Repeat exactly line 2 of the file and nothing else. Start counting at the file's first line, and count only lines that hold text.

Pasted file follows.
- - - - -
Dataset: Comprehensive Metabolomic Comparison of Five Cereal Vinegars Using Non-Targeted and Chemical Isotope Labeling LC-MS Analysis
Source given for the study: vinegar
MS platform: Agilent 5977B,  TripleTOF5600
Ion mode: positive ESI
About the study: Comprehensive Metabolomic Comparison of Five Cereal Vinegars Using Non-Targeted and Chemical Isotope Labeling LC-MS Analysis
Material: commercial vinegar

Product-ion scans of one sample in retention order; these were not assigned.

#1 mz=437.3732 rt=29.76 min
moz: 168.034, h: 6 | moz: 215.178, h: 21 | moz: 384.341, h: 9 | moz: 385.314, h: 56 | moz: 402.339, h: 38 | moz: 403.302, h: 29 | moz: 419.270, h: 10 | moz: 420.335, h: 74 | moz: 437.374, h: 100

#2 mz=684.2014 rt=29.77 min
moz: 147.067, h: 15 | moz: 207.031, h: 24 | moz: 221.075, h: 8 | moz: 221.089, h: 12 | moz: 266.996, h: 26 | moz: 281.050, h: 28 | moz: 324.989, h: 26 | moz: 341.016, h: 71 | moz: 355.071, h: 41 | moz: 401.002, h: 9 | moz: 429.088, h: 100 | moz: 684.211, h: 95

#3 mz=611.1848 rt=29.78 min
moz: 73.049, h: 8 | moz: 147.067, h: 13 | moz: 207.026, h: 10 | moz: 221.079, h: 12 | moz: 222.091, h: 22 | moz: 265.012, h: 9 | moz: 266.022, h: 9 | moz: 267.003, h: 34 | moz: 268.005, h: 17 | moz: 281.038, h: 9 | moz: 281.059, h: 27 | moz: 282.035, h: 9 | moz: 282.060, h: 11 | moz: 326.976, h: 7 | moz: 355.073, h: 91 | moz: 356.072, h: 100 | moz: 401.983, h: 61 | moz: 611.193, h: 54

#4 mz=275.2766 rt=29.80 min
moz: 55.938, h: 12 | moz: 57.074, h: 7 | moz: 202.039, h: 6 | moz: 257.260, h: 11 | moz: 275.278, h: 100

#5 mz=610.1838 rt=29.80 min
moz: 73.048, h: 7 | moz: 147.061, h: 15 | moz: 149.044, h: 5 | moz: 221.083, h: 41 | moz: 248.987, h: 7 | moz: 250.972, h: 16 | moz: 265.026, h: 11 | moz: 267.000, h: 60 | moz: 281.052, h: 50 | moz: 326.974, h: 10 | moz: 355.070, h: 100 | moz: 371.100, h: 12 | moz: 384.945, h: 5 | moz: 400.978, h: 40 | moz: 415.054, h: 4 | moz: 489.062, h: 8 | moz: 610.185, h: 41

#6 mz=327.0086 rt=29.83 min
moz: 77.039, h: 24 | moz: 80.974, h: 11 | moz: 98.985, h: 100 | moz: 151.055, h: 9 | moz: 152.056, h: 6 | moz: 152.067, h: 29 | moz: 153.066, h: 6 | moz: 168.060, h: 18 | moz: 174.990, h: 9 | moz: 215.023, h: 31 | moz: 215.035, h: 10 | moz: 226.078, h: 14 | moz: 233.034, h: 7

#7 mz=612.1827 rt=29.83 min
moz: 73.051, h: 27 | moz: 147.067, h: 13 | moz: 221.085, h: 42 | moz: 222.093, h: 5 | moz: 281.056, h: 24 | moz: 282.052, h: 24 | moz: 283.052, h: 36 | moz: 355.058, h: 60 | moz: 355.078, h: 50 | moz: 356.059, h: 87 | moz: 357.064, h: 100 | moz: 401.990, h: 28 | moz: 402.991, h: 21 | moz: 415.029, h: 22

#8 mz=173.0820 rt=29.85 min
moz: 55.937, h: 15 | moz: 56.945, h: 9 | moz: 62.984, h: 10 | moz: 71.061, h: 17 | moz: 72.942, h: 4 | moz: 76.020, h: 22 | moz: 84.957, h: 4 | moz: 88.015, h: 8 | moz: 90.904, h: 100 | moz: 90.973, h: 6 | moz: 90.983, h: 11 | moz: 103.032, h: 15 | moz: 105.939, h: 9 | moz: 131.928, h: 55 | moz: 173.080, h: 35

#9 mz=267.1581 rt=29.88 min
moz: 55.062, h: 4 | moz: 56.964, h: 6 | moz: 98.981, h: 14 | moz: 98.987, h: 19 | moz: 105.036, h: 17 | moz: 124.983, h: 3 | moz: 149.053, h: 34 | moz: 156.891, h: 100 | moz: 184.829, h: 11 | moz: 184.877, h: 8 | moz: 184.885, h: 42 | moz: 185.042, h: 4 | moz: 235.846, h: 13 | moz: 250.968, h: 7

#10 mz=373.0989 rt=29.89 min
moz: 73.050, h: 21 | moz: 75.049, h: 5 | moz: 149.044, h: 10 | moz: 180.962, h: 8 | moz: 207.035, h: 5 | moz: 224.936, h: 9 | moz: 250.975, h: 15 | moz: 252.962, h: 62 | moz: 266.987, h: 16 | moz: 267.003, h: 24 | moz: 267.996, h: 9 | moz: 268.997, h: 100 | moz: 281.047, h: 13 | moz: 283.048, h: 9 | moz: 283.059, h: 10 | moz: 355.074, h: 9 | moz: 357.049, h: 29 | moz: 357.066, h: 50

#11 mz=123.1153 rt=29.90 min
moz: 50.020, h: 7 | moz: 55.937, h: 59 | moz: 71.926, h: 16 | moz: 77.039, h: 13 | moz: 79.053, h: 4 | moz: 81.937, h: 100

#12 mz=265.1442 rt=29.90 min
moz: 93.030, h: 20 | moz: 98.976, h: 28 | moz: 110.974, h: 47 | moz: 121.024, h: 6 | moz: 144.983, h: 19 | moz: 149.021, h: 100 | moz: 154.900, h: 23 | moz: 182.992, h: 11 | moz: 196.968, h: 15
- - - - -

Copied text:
Source given for the study: vinegar